Thank God – or do I mean the horned guy down below? – for Reverend Kane (Julian Beck), the wrinkled spectre in the wide-brimmed hat and black-and-white suit who haunts the Freeling clan by singing “God Is In His Holy Temple” throughout Poltergeist II: The Other Side. Without him, the movie might self-implode (like the Freeling’s first haunted house) out of sheer embarrassment. One year after the first film’s events, JoBeth Williams (Diane) and Craig T. Nelson (Steve) have relocated the family – sans oldest daughter Dana (the recently deceased Dominique Dunn), who doesn’t even get a passing mention – to Diane’s mother’s house. The grandmother tells Carol-Anne (Heather O’Rourke) that they both share similar psychic powers, but that doesn’t stop creepy medium Tangina (Zelda Rubinstein) from sending the family a spiritual Native American protector named Taylor (One Flew Over the Cuckoo’s Nest’s Will Sampson, doing his best to promote hokey cultural stereotypes). Before long, those darned demonic forces have reincarnated themselves as Reverend Kane, a cult leader who held a ritualistic mass suicide party in a cave under the Freeling’s original house during the 19th century. Kane, it soon becomes clear, has come looking for Carol-Anne.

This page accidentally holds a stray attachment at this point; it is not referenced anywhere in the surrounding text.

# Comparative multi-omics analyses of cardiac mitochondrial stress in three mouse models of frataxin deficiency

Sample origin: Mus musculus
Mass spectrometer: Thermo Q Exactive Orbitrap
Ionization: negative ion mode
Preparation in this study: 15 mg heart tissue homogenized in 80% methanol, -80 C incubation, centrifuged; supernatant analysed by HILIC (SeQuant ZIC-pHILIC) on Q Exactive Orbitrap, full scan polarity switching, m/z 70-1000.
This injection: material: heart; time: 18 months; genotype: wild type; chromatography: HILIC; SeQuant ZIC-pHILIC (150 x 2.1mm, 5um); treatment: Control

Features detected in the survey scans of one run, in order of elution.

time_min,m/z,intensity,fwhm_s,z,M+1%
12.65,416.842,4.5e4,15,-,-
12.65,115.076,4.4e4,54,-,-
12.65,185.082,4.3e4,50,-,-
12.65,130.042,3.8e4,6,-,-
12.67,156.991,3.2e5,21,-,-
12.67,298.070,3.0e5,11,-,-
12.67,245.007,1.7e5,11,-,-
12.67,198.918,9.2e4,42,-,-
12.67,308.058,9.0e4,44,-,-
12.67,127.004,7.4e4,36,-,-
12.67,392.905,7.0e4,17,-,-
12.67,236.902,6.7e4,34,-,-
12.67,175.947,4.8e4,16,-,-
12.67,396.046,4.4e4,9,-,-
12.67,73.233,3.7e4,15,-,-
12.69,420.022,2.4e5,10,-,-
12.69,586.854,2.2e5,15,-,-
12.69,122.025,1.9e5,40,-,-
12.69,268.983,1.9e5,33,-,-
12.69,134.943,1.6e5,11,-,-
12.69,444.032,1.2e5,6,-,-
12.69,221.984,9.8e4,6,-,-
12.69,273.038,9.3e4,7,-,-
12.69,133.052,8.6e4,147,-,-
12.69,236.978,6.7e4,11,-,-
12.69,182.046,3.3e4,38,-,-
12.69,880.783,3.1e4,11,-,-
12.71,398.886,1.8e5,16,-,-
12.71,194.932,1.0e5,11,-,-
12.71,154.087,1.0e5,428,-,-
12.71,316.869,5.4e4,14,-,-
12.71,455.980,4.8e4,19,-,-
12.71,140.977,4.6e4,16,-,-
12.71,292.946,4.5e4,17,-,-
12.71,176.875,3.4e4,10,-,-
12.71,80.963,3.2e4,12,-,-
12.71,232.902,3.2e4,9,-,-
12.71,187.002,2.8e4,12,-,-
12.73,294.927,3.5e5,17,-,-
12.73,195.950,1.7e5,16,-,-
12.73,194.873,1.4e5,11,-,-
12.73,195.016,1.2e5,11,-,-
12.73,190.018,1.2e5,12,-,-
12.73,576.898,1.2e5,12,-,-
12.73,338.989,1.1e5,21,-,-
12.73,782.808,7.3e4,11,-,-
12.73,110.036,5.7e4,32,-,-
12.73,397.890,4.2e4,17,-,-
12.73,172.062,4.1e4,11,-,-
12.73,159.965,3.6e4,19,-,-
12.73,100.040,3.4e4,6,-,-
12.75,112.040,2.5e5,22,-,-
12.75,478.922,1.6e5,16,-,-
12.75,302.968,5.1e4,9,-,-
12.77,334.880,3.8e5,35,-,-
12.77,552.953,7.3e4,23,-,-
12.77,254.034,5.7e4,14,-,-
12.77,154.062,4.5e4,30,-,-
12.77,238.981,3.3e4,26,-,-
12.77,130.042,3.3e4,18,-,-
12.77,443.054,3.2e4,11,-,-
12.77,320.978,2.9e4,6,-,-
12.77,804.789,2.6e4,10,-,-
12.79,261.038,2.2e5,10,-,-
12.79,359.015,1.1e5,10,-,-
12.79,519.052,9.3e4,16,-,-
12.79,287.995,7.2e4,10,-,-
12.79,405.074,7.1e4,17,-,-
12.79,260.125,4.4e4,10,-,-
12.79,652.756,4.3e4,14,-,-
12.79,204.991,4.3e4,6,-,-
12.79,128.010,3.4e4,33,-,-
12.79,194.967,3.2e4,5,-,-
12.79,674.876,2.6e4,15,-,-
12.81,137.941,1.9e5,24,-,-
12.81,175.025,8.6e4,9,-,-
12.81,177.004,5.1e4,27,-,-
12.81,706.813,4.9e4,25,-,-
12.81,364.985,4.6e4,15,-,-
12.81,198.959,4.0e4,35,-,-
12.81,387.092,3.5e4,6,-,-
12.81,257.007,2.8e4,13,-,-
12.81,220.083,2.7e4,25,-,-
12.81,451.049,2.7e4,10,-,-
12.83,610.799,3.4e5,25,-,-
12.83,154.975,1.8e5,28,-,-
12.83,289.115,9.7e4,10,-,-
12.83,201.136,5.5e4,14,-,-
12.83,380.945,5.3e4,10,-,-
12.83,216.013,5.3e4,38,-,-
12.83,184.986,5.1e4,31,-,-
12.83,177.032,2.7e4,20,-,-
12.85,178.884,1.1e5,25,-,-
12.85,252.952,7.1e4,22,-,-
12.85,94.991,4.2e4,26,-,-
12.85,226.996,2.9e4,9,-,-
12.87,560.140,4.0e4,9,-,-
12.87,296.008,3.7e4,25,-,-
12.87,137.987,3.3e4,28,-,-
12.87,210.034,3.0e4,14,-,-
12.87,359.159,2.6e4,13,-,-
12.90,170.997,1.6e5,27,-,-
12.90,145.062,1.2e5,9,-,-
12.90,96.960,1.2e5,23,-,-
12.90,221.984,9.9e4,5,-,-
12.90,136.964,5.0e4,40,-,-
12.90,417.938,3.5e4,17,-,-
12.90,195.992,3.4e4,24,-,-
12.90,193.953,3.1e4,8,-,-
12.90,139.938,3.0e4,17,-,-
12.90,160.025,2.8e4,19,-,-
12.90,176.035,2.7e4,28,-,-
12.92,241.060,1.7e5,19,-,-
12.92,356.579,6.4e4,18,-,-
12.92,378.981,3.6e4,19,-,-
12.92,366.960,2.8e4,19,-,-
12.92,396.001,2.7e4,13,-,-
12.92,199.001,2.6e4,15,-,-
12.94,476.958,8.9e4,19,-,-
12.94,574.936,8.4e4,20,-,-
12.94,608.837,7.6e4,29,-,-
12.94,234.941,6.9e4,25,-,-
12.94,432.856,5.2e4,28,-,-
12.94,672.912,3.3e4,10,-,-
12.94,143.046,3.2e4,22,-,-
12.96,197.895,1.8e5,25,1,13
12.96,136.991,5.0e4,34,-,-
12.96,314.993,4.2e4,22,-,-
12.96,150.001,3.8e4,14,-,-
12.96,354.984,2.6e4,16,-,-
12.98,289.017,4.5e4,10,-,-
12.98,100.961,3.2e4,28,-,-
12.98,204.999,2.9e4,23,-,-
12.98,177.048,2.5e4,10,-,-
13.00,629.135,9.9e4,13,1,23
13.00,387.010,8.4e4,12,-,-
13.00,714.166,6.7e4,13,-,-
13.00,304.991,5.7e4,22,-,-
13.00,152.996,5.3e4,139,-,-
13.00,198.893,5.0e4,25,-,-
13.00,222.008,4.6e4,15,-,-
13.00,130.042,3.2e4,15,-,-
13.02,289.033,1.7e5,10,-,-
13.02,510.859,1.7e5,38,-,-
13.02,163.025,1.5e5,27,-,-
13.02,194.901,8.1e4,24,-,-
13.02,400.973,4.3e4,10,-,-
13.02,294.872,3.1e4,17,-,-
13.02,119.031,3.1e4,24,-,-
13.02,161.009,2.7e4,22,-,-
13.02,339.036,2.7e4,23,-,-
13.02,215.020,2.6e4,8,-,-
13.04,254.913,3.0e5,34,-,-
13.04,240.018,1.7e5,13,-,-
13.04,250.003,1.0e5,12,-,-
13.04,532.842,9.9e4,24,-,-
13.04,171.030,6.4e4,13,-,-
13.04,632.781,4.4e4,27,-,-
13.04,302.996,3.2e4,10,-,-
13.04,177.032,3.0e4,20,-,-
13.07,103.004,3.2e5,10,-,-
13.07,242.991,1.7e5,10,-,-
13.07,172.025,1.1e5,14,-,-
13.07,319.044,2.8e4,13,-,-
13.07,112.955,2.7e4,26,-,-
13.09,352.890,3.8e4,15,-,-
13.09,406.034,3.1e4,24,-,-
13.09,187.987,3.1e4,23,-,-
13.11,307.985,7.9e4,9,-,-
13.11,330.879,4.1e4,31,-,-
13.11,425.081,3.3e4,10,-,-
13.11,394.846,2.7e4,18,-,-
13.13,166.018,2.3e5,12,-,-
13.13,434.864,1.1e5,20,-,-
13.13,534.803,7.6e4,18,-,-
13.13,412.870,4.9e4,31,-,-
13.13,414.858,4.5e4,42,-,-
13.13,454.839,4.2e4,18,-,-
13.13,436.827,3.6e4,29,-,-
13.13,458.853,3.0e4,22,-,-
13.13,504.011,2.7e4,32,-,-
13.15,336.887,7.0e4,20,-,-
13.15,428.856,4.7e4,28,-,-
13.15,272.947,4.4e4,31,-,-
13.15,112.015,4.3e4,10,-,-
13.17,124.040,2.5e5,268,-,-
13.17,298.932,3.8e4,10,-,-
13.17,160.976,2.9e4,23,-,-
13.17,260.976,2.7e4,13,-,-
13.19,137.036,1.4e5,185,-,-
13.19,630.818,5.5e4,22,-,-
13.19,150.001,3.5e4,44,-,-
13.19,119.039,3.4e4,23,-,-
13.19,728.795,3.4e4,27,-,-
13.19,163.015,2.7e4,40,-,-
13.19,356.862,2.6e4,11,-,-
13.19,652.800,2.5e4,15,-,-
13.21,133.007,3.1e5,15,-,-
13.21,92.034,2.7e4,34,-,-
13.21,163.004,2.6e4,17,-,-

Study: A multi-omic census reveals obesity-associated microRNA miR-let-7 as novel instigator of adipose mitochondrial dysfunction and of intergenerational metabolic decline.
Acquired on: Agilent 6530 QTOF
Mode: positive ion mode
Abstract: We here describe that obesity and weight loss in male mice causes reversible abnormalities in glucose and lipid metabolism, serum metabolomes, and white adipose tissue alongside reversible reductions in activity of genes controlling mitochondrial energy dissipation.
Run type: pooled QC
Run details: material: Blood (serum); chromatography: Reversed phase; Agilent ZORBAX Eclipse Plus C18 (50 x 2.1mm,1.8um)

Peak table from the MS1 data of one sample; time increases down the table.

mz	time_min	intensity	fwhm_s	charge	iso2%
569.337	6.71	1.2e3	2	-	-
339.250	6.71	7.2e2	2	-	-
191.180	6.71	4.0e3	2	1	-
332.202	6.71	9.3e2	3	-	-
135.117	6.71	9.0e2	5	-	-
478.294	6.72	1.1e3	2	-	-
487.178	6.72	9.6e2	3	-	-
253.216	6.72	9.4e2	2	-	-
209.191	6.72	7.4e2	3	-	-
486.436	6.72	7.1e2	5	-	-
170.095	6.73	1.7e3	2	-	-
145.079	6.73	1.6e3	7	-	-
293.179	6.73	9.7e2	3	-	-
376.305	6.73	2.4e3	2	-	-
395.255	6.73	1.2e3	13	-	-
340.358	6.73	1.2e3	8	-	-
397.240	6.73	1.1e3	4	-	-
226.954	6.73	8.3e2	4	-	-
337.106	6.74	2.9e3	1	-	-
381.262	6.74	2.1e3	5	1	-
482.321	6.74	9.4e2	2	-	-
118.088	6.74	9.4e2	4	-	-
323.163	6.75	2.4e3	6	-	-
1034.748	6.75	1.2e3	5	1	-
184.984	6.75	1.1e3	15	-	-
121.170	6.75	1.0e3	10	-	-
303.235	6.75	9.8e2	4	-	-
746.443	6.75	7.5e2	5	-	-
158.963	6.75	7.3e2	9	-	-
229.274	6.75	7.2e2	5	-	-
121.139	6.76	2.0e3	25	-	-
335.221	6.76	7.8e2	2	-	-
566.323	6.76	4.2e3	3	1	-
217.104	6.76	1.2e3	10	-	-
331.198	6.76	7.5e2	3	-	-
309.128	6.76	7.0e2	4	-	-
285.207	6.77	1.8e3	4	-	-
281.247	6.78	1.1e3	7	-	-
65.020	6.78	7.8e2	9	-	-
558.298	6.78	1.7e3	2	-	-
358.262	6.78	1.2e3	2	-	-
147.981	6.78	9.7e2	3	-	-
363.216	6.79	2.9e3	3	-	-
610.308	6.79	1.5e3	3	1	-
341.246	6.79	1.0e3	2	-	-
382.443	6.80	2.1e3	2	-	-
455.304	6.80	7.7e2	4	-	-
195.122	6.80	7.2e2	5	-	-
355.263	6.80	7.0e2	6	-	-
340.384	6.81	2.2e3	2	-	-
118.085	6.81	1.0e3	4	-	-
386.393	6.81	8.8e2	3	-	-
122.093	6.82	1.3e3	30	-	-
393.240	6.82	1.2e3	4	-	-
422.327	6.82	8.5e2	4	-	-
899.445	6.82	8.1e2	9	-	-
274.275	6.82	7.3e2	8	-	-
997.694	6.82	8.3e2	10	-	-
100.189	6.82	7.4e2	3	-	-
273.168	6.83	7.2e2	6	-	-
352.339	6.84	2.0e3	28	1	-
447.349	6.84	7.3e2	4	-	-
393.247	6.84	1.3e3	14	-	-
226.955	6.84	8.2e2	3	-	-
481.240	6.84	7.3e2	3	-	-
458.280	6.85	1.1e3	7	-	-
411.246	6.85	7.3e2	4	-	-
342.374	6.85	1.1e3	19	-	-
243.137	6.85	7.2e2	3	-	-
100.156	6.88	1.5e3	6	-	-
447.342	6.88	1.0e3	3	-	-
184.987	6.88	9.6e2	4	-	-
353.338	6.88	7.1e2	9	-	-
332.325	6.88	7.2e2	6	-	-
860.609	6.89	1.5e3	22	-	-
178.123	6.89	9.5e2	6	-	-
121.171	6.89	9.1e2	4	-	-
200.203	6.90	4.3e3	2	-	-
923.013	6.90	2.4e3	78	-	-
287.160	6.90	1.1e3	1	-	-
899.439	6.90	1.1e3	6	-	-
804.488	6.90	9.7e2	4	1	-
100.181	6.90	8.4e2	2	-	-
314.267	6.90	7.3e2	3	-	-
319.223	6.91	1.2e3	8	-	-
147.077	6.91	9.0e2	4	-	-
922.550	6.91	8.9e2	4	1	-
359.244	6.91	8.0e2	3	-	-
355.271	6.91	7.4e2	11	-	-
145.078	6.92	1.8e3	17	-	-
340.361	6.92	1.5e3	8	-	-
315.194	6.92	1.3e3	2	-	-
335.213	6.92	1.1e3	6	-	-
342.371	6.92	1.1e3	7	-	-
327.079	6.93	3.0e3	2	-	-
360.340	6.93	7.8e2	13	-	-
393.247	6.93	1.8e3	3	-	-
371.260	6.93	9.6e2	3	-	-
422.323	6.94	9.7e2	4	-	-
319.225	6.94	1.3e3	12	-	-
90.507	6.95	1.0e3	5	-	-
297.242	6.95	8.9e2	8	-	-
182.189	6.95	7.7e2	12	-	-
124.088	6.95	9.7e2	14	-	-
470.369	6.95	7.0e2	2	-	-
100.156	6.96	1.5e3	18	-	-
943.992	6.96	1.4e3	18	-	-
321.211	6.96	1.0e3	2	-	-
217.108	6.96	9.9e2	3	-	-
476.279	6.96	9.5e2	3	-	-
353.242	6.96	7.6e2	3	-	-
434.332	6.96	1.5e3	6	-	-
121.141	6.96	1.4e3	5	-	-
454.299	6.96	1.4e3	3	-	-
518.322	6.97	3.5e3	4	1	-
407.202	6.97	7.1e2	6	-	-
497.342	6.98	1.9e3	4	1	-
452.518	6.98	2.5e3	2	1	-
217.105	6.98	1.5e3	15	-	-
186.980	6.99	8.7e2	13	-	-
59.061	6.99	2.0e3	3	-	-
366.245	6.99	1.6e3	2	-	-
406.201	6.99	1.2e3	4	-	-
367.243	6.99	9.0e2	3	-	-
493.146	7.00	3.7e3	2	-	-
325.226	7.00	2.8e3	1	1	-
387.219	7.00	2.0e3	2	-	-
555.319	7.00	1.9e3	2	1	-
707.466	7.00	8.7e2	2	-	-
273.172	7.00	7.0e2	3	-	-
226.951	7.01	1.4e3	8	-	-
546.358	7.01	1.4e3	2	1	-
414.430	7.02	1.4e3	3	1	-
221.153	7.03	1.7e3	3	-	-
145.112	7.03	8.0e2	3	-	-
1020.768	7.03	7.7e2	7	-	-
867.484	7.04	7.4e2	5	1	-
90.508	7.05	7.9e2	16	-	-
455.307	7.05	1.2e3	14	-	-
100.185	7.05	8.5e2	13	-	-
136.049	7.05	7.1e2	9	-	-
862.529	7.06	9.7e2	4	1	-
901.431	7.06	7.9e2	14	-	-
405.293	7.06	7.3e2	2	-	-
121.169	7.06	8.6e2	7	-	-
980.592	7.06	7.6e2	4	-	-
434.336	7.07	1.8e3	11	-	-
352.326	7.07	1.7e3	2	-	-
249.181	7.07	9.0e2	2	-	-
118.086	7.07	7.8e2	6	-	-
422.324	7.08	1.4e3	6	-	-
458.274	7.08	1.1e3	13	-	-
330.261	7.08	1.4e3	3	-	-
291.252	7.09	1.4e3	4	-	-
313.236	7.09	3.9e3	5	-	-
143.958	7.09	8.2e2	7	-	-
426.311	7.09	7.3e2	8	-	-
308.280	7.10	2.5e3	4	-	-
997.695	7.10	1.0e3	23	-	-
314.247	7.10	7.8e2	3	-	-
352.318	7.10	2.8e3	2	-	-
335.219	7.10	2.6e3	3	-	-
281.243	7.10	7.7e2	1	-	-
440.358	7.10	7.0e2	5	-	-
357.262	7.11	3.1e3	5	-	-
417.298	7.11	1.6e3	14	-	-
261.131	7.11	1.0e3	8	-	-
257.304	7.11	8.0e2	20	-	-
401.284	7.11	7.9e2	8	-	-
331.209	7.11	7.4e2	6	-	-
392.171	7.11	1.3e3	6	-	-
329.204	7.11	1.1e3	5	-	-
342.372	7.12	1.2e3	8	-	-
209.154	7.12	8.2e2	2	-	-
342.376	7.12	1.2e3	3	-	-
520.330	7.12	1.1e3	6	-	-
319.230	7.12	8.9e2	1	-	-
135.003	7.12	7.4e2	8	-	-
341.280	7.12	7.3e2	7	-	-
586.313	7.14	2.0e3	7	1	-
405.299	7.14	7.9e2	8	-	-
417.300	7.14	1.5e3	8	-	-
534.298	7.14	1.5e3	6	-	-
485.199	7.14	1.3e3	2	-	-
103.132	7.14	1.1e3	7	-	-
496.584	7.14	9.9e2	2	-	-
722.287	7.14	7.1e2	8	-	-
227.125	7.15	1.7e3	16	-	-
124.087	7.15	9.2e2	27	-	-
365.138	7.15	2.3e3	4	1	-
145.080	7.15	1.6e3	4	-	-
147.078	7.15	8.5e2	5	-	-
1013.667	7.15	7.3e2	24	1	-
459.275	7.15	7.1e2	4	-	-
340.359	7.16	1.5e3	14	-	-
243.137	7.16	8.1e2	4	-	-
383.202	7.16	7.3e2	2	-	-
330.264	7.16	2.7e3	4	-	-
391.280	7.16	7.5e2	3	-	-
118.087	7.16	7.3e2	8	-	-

As one might expect, things soon start going haywire in the house, although this time around we get elaborate – um, I mean elaborately laughable – claymation special effects, such as when Kane possesses Steve via a tequila worm that, after causing a bit of indigestion, is subsequently regurgitated as a lame H.R. Giger slimy humanoid. To make up for the fact that Mom did all the heroic grunt work during the first crisis, Dad gets to save the day this time around, although first he must choose between two disparate role models – authoritarian demigod Kane (who he temporarily becomes), or tolerant, wishy-washy Taylor. This decision provides a mildly interesting subtext about men’s parental instincts, but it can’t make up for the film’s crushing tediousness. Director Brian Gibson attempts, and miserably fails, to emulate Tobe Hooper (or should I say Spielberg?), and Jerry Goldsmith’s score is entirely unremarkable. An early scene with Robbie being attacked by his braces nicely taps into young kids’ nightmares about their metal-enhanced teeth, but by the finale – in which the pink-swirled netherworld looks like the inside of a cotton candy cone – you’ll desperately wish Kane had just killed the Freelings when he had the chance.